Did You Know, Fast Facts

Are Poinsettias Poisonous? 10 Fascinating Facts about this prolific holiday plant.

  1. Poinsettias account for a quarter of all houseplants sold in North America each year generating sales of over $144 million dollars annually.
  2. What most people think are flowers are actually leaves. The flower of a poinsettia is that small yellow cluster in the centre. The dazzling displays of red that typically lure us in are actually bracts; a leaf-like structure. This accounts for its long-lived displays and also makes it less messy than say, Christmas cactus blossoms. Just to be clear, I lOVE Christmas cactus blossoms and having to sweep its vibrant blooms up once they fall is a small price to pay for the beauty it gives. But I digress.
  3. While red bracts are the most popular and account for almost three quarters of poinsettia sales each year, they also come in varying shades of cream, green and pink. Some even show up in hues of blue, but in that case there has been a chemical intervention. They also don’t naturally grow glitter on their leaf tips. 🙂
  4. Poinsettias are NOT poisonous, though they aren’t salad bar material neither. Ingesting a leaf won’t kill you, but it might upset your stomach. The sap in the leaves may also cause a bit of a rash, but isn’t life threatening.
  5. Native to Mexico, a poinsettia in its natural habitat can grow to an impressive 3 – 4.5 meters (10 – 15 feet). However, their natural growth pattern is much more sparse and somewhat scraggly. Still, they’re an impressive sight to behold.
  6. Dr. Joel Roberts Poinsett, an amateur botanist and US ambassador to Mexico, first introduced the poinsettia to the North American masses. In December, 1828, he spotted the brilliantly coloured shrub growing by the wayside in Taxco, Mexico and sent cuttings to his home in Greenville, South Carolina. Other botanists scoffed at his find and dubbed it a weed of little consequence, but Poinsett was smitten and soon others were as well. The red leaves made it a perfect plant for the holidays.
  7. Early versions of the poinsettia were popular, but it only flashed its brilliant bracts for a few days. It wasn’t until the 1960s that botanists were able to manipulate the potted version to hold its colour longer.
  8. In Mexico the poinsettia is known as “flor de la noche buena”. Legend has it that a poor girl named Maria or Pepita and her little brother Pablo (or in some versions her cousin Pedro) were on their way to their Village Church on Christmas Eve. Maria was in despair over having nothing to give baby Jesus as an offering. In desperation she picked some weeds to make a bouquet to leave at the manger in the village’s Nativity scene. Her little brother (or cousin) consoled her by saying it didn’t matter what she offered, so long as it was given in love. The other children of the village ridiculed her bouquet of weeds, until they saw them turn from green to bright red as Maria knelt at the alter. The village realized they had witnessed a Christmas miracle. The plant, no longer a weed, became known instead as Flor de la Noche Buena which can be translated as meaning “Christmas Eve flower”.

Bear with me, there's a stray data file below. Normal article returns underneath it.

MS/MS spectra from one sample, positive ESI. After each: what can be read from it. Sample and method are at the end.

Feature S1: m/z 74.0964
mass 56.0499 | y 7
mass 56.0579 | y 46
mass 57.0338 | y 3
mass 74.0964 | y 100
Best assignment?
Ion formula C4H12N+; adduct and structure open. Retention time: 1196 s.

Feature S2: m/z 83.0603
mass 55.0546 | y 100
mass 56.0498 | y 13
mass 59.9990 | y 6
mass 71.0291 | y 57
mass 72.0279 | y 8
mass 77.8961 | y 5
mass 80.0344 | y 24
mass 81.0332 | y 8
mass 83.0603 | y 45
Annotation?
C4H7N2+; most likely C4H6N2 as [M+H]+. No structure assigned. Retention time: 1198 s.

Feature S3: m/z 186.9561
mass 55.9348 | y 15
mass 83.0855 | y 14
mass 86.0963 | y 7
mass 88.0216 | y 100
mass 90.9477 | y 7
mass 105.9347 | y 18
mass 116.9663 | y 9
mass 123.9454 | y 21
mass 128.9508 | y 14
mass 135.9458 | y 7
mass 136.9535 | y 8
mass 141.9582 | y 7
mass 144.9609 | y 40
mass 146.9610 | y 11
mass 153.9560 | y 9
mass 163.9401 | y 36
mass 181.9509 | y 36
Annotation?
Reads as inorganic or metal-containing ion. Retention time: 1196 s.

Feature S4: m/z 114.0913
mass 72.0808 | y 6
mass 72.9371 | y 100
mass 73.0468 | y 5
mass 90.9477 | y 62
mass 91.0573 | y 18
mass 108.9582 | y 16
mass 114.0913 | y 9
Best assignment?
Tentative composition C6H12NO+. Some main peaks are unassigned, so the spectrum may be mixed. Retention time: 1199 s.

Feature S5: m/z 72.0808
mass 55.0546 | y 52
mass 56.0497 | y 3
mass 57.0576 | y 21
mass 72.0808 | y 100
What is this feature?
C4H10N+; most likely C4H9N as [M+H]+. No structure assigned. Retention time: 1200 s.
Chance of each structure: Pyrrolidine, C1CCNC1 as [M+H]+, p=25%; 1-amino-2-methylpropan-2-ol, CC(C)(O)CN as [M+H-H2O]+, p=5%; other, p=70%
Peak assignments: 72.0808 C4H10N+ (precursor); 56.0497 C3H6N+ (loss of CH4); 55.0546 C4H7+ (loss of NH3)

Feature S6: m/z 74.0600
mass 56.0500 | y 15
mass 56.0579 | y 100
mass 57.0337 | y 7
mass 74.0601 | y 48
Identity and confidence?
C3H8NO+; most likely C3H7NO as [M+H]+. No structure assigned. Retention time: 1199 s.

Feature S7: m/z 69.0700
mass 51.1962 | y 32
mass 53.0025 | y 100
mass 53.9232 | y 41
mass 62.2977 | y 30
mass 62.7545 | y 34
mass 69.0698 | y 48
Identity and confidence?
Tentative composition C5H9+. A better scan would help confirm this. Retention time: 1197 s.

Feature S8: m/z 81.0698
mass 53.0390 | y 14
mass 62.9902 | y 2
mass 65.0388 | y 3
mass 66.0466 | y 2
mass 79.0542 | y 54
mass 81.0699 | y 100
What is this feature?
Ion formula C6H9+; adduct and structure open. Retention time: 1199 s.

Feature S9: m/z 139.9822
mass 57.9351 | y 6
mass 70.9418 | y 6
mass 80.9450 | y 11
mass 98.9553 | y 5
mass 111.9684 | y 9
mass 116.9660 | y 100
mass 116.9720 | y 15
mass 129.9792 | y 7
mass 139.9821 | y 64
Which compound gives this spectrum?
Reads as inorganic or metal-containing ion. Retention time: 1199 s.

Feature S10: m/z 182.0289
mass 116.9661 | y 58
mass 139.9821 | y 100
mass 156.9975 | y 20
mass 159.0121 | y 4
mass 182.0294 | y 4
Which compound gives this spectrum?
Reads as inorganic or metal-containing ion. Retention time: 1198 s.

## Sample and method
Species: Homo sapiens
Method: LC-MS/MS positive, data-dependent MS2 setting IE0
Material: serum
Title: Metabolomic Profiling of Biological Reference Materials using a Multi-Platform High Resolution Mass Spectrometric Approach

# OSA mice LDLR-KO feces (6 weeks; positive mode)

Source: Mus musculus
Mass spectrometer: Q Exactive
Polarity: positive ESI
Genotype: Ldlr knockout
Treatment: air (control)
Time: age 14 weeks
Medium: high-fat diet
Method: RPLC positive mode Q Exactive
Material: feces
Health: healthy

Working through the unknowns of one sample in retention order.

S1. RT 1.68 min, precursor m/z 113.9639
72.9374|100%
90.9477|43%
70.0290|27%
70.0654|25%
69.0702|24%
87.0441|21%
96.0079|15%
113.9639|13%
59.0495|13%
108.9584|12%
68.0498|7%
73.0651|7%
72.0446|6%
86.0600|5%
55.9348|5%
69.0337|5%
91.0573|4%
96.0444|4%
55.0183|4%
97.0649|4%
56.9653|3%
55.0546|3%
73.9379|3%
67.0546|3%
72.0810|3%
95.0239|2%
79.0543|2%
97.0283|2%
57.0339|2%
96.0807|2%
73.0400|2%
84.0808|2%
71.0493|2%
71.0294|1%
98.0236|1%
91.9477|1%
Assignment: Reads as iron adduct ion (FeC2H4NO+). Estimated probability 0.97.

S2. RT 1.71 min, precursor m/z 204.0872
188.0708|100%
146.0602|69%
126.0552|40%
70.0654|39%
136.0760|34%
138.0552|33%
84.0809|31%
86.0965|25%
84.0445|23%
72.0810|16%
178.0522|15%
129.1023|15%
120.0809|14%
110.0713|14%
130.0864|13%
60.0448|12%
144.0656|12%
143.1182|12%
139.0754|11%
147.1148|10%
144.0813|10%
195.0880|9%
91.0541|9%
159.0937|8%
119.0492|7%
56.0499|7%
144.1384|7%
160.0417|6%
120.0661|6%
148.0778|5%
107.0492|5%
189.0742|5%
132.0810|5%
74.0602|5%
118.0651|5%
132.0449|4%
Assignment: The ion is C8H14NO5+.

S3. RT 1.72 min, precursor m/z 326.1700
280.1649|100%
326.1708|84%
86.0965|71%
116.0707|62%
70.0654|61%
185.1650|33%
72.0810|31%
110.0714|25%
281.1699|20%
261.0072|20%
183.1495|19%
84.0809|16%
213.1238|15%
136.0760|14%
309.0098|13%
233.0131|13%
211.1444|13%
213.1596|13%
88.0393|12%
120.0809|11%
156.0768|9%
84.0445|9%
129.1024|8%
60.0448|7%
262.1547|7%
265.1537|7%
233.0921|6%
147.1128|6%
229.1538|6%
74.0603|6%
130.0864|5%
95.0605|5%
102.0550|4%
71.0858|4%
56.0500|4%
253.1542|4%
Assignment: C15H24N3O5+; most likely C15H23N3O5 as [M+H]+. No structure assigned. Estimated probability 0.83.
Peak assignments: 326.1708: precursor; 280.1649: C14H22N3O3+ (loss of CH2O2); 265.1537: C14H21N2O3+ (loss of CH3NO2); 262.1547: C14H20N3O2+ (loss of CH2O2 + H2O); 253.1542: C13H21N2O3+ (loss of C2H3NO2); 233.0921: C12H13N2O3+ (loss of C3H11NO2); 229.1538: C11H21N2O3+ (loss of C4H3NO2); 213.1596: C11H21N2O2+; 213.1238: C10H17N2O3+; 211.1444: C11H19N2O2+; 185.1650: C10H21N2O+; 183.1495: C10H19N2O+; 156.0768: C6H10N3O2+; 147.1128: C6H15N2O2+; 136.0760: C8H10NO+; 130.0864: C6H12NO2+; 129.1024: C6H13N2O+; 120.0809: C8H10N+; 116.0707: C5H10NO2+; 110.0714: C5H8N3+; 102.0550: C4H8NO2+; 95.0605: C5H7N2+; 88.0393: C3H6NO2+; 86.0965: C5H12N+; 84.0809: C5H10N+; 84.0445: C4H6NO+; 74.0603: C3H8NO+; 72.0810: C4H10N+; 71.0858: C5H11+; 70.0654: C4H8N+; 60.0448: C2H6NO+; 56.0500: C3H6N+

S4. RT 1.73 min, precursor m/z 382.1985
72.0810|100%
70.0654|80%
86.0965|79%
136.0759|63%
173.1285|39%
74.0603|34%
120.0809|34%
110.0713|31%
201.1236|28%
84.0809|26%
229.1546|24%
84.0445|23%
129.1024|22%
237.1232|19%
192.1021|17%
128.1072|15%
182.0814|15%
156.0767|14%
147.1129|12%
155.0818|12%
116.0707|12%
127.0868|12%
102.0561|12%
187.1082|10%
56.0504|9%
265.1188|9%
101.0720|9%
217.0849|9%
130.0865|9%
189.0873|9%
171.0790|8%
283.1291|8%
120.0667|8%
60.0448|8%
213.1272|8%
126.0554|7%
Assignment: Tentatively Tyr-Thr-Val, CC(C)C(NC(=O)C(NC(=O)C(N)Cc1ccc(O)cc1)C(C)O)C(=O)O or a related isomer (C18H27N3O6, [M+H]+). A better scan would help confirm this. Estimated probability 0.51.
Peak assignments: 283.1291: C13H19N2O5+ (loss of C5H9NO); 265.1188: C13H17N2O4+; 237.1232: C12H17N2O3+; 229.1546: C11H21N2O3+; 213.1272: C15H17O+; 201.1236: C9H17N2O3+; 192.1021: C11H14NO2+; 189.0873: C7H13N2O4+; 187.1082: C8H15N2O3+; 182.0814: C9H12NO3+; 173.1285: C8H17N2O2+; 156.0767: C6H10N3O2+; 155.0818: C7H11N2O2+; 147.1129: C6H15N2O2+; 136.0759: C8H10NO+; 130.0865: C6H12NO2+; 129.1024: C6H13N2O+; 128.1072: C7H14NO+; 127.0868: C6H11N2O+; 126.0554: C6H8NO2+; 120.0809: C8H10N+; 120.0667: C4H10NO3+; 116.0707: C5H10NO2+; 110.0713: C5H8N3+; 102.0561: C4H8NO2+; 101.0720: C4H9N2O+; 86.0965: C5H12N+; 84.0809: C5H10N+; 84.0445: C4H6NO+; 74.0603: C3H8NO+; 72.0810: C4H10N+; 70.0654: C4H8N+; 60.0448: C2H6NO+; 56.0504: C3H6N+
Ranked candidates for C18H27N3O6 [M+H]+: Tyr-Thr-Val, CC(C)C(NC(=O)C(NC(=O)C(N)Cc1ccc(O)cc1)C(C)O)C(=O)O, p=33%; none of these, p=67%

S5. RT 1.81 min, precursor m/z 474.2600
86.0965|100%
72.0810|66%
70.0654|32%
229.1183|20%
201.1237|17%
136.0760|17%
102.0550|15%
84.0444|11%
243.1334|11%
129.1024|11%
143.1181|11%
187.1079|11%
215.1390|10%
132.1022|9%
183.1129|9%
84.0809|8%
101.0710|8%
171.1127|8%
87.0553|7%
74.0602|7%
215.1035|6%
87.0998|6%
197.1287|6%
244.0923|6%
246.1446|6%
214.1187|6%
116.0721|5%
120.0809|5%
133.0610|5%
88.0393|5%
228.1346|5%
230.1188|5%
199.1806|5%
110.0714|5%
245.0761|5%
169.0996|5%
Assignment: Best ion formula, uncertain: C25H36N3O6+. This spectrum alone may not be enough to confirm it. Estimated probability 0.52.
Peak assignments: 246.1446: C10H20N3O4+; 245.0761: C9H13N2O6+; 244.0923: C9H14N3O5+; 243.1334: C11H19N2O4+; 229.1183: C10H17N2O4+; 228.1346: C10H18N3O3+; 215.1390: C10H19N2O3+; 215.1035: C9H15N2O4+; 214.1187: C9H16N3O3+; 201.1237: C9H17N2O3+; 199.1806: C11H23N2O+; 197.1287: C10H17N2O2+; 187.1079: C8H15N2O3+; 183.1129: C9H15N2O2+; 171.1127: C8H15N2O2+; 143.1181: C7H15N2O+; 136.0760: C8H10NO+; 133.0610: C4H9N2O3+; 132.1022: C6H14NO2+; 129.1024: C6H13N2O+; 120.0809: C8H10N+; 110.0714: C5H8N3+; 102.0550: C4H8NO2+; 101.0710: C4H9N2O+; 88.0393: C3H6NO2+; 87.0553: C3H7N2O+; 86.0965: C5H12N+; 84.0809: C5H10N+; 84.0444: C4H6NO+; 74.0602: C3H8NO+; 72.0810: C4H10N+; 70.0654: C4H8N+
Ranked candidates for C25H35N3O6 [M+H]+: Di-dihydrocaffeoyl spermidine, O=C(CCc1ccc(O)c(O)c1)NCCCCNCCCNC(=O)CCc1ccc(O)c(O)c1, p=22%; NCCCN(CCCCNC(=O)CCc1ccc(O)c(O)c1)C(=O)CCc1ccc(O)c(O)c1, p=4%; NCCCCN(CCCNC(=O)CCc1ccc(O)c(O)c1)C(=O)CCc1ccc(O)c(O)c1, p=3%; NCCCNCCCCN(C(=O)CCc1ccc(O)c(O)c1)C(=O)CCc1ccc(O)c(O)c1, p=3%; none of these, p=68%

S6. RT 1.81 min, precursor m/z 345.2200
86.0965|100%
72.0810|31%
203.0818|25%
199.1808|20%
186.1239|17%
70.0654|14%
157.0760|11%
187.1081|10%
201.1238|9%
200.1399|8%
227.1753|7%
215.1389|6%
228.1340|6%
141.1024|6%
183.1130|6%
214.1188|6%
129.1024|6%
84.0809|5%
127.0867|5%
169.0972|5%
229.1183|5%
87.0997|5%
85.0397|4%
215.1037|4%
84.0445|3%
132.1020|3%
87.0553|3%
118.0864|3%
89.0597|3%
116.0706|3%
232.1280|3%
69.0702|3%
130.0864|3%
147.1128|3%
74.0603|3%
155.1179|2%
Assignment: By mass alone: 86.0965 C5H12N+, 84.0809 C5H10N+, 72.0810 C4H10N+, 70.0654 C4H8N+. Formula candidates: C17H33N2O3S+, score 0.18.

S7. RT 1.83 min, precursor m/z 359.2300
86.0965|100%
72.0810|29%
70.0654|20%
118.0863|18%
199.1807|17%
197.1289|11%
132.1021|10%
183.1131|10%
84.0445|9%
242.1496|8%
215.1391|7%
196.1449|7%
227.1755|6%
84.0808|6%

9. Getting Poinsettias to “bloom” for potted sales is a fine tuned art. The plant needs at least 10 weeks where they receive 12 hours or less of daylight. This naturally occurs in many countries and can be replicated with care. Many green-thumbed people delight in bringing their poinsettias back into “bloom” year after year. Others are not impressed with the work or the result and opt to compost the old and buy a new plant every year.
  10. To keep your poinsettia healthy, avoid placing it near heat registers or cold drafts from doors. Keep the soil moist, but not saturated. The ideal temperature is between 15 – 20 degrees Celsius (60 – 70 degrees Fahrenheit). Poinsettias cannot tolerate cold temperatures or being allowed to completely dry out. When purchasing in cold climates, try to buy your plant on a warm day, wrap it in some sort of insulating wrap or bring along a cooler to place the plant inside of for the ride home. Remove, unwrap and enjoy!

1 thought on “Are Poinsettias Poisonous? 10 Fascinating Facts about this prolific holiday plant.”

  1. I always thought they were poisonous, and I love all the other interesting facts, thank you, I’ll be buying some poinsettias this year 😀💕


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